May 29, 2019

Wastewater Treatment Plant Changes Water Rates for Montana Residents

City council to increase water & sewer rates to fund the wastewater treatment facility construction

City council to increase water & sewer rates to fund the wastewater treatment facility construction

The city council in Billings, Mont., voted to increase water and sewer rates for businesses and property owners effective July 1.

A $75 million wastewater treatment facility also is included in the rate increase to finish the construction of a water reservoir and the plant. According to the Billings Gazette, the city council requested users’ bills show how much of the bill is used to pay for the reservoir and the treatment plant.

An average single-family resident’s water rate will go up $2.80 in 2021 and $1.82 in 2022 with the approved increase. Businesses may see their rates go up by approximately 3% depending on the waterline, according to the Billings Gazette.

According to Billings Gazette, the city performs a rate study every two years to evaluate what to charge for water and sewer treatment while also addressing inflation and maintenance costs. This 2019 study called for small increases for residents and larger increases for businesses and industrial users.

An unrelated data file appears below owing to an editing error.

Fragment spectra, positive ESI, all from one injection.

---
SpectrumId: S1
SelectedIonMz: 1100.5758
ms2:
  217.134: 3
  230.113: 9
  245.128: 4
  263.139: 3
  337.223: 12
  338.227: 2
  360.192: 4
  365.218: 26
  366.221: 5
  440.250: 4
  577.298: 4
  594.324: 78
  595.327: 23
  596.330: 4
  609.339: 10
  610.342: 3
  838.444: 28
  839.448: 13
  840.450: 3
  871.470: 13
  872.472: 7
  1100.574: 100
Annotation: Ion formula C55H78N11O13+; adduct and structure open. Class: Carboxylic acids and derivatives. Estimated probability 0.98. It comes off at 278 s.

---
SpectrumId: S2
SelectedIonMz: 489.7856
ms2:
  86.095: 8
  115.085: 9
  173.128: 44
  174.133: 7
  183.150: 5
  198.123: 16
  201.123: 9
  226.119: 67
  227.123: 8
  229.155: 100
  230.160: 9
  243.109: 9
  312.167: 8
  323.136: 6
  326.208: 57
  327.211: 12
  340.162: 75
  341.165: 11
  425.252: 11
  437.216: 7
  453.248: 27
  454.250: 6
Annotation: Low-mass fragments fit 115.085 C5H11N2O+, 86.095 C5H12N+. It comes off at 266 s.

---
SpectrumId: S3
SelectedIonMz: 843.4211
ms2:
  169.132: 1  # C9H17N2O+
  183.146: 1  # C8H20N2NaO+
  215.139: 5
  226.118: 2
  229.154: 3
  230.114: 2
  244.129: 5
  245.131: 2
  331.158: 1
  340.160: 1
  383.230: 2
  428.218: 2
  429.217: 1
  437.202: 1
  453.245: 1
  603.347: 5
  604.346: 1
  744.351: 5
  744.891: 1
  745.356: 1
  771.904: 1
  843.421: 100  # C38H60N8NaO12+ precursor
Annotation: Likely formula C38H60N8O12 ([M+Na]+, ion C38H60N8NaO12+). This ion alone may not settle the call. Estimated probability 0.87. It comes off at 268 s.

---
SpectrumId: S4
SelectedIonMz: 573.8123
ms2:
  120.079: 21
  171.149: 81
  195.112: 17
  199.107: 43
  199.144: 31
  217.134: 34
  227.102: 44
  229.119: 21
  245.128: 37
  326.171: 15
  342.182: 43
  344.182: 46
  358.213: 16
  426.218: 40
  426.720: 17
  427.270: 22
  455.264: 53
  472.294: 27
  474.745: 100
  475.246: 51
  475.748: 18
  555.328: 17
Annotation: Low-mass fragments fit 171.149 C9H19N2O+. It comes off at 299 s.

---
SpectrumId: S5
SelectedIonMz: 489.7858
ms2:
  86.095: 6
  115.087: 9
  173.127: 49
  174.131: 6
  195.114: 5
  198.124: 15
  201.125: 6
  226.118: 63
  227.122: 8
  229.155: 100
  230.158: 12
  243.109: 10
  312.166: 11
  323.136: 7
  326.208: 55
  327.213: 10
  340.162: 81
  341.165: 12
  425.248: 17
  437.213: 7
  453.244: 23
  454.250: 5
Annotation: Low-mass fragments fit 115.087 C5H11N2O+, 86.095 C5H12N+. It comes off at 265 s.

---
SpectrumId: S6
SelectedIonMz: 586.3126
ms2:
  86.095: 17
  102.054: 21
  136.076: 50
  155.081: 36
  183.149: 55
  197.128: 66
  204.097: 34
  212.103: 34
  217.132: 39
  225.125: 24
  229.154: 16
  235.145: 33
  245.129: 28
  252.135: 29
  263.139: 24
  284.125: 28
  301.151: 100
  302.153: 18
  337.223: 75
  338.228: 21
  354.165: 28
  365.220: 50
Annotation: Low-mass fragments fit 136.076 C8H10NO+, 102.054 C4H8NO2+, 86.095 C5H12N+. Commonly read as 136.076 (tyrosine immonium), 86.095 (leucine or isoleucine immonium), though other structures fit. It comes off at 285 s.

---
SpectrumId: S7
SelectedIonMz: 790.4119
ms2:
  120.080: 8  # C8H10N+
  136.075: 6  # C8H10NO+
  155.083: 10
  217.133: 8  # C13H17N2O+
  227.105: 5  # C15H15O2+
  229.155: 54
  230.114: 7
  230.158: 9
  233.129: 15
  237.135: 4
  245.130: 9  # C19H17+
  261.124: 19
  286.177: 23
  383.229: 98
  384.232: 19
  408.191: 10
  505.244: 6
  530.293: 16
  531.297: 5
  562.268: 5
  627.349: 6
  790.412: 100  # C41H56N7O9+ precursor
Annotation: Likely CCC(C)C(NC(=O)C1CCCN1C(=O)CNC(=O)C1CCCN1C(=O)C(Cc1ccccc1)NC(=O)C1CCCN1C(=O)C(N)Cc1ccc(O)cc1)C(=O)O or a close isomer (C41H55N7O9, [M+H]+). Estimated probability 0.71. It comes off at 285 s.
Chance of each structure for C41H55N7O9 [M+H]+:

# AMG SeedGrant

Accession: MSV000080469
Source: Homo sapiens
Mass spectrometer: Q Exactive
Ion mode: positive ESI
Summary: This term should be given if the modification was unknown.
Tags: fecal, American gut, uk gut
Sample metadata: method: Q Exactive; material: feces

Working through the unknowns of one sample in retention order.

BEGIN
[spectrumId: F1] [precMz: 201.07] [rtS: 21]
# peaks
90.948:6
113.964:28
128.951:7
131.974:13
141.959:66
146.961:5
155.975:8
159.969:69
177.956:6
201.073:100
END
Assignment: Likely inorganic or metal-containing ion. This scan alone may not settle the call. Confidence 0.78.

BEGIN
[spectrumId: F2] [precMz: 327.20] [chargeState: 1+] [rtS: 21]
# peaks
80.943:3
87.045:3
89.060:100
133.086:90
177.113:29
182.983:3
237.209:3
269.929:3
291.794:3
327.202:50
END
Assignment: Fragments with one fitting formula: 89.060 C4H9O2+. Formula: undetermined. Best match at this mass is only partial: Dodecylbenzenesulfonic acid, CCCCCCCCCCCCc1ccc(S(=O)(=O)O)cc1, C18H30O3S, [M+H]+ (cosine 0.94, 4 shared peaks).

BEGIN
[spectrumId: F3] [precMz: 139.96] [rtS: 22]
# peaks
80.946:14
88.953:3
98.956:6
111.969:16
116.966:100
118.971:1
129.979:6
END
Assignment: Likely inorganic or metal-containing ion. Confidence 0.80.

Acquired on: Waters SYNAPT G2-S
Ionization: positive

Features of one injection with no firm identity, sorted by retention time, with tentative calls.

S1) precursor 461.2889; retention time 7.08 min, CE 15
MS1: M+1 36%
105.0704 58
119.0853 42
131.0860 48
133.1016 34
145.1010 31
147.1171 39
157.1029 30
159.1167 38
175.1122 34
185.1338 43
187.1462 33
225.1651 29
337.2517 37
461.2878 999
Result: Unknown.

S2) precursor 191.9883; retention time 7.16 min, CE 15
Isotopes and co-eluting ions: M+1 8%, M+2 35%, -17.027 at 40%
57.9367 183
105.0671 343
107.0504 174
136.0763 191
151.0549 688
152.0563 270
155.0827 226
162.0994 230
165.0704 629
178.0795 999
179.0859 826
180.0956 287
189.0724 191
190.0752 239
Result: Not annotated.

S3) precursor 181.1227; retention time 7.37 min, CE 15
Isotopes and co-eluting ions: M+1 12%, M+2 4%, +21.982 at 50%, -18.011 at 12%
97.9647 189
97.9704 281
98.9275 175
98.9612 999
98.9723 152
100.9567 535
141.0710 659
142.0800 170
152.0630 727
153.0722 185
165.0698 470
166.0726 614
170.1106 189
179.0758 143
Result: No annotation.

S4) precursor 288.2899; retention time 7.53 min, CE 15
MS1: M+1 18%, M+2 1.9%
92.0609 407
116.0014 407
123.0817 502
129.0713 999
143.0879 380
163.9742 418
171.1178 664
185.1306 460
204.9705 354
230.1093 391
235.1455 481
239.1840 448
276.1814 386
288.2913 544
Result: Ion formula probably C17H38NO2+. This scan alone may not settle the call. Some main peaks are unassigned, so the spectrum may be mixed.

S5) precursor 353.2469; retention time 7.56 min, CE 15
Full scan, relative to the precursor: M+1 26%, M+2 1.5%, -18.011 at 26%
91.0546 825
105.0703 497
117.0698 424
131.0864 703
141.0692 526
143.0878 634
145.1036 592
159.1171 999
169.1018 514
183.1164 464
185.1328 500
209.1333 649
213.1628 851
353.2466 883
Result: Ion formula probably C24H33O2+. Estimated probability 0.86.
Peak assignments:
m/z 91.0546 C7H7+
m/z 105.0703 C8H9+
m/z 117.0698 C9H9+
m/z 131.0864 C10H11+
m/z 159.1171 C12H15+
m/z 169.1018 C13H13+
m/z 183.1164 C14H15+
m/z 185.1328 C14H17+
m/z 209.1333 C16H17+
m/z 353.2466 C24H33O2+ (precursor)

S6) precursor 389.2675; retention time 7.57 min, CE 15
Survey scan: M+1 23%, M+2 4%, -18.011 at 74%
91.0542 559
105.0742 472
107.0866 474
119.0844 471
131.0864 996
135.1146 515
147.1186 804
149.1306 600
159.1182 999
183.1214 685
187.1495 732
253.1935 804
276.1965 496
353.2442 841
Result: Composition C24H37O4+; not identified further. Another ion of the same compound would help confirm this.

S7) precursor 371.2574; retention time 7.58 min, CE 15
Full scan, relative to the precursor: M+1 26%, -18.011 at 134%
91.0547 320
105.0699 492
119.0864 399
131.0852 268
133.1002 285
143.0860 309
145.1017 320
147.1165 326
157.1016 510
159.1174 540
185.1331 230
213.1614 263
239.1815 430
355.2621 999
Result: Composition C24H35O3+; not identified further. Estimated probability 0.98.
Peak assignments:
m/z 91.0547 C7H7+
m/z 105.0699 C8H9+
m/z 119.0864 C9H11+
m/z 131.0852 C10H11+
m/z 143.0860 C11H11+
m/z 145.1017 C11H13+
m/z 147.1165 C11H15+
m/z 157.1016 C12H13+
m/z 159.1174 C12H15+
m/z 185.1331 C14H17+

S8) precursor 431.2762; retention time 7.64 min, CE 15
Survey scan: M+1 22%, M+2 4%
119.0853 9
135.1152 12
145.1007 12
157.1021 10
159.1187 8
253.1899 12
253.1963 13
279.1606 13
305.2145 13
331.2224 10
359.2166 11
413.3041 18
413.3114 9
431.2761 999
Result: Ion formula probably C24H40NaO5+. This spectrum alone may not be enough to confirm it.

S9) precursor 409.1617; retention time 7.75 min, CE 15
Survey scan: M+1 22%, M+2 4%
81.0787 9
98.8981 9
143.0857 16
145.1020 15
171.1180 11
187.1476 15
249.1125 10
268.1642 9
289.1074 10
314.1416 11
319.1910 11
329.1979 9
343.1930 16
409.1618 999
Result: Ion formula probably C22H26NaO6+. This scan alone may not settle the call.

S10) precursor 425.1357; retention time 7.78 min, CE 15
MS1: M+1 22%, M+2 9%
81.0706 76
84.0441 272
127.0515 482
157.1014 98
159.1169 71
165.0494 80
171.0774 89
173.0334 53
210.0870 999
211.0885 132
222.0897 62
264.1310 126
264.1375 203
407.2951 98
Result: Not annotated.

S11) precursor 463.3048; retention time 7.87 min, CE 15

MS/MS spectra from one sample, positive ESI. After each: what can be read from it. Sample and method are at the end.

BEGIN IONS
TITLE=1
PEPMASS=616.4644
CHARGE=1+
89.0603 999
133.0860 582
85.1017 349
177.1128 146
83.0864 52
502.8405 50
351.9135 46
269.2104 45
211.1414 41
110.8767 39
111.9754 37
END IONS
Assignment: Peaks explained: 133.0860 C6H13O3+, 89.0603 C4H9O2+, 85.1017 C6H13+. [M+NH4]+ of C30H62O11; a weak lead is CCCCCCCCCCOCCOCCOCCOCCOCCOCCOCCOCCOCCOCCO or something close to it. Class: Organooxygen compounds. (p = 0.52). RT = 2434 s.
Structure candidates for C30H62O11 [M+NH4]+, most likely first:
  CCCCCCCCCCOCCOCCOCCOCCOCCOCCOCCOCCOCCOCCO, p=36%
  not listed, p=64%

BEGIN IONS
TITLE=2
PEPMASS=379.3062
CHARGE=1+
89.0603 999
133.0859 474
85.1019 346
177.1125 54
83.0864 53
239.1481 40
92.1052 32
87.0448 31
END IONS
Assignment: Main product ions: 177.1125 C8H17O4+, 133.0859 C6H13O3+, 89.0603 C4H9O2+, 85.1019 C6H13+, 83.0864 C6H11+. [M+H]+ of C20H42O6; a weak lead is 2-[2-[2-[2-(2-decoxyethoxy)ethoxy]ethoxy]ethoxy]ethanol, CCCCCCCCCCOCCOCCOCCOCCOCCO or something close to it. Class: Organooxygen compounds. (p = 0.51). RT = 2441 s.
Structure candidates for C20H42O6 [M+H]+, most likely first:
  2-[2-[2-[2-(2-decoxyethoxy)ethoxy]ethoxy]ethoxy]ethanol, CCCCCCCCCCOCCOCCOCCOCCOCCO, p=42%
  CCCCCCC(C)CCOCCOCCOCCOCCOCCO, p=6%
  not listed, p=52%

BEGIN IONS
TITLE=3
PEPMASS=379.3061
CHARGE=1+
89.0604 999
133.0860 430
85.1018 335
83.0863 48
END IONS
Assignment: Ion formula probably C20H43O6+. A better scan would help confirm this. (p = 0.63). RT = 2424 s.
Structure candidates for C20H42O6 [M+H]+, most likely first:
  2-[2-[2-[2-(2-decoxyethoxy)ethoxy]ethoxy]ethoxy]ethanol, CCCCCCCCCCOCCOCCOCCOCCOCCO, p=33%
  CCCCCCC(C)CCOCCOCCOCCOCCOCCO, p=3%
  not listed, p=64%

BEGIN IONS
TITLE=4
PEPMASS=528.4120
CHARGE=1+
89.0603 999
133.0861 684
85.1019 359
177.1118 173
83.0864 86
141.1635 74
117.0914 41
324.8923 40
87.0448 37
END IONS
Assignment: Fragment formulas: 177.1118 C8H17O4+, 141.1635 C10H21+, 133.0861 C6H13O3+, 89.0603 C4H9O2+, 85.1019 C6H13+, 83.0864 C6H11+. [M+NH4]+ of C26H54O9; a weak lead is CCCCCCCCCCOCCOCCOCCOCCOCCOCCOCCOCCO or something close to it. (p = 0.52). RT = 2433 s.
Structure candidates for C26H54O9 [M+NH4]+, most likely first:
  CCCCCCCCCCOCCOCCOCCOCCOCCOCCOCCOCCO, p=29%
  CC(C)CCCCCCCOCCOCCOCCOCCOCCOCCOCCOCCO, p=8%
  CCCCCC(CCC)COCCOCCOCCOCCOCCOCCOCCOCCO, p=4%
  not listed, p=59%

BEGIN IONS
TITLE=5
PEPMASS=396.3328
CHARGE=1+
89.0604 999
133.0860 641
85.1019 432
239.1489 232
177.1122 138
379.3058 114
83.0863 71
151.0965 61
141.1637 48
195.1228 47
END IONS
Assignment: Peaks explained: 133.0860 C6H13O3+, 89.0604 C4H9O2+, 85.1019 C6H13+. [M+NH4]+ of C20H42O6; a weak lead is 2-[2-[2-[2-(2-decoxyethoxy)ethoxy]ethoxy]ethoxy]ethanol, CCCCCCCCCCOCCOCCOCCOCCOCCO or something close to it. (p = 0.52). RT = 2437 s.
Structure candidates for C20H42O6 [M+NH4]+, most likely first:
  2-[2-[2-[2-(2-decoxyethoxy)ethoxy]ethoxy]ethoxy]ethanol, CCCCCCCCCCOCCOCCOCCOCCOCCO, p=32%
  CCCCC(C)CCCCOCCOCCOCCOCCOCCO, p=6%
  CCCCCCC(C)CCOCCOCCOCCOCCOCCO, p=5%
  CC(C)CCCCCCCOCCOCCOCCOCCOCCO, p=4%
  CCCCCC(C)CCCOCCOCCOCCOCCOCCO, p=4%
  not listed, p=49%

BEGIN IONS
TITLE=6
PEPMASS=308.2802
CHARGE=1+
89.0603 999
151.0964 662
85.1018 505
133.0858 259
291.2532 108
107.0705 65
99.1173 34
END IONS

The rates also are a result of new requirements to remove nitrogen and other nutrients from the city’s wastewater. According to the Billings Gazette, this will impact rates that property owners are charged on their water and sewer bills.  

Businesses classified as “high-strength commercial”—bakeries, restaurants and grocery stores—will receive the biggest increases. These businesses will see rates for wastewater produced in 2021 rise by 4% and an additional 7% in 2022, according to the Billings Gazette.

The Department of Environmental Quality has a news state requirement to remove nitrogen and phosphates from the wastewater and construction of the city’s new plant. The new treatment plant will remove nitrogen and phosphates from the wastewater, and will also turn the nutrient into pellets the city can sell as fertilizer, according to the Billings Gazette.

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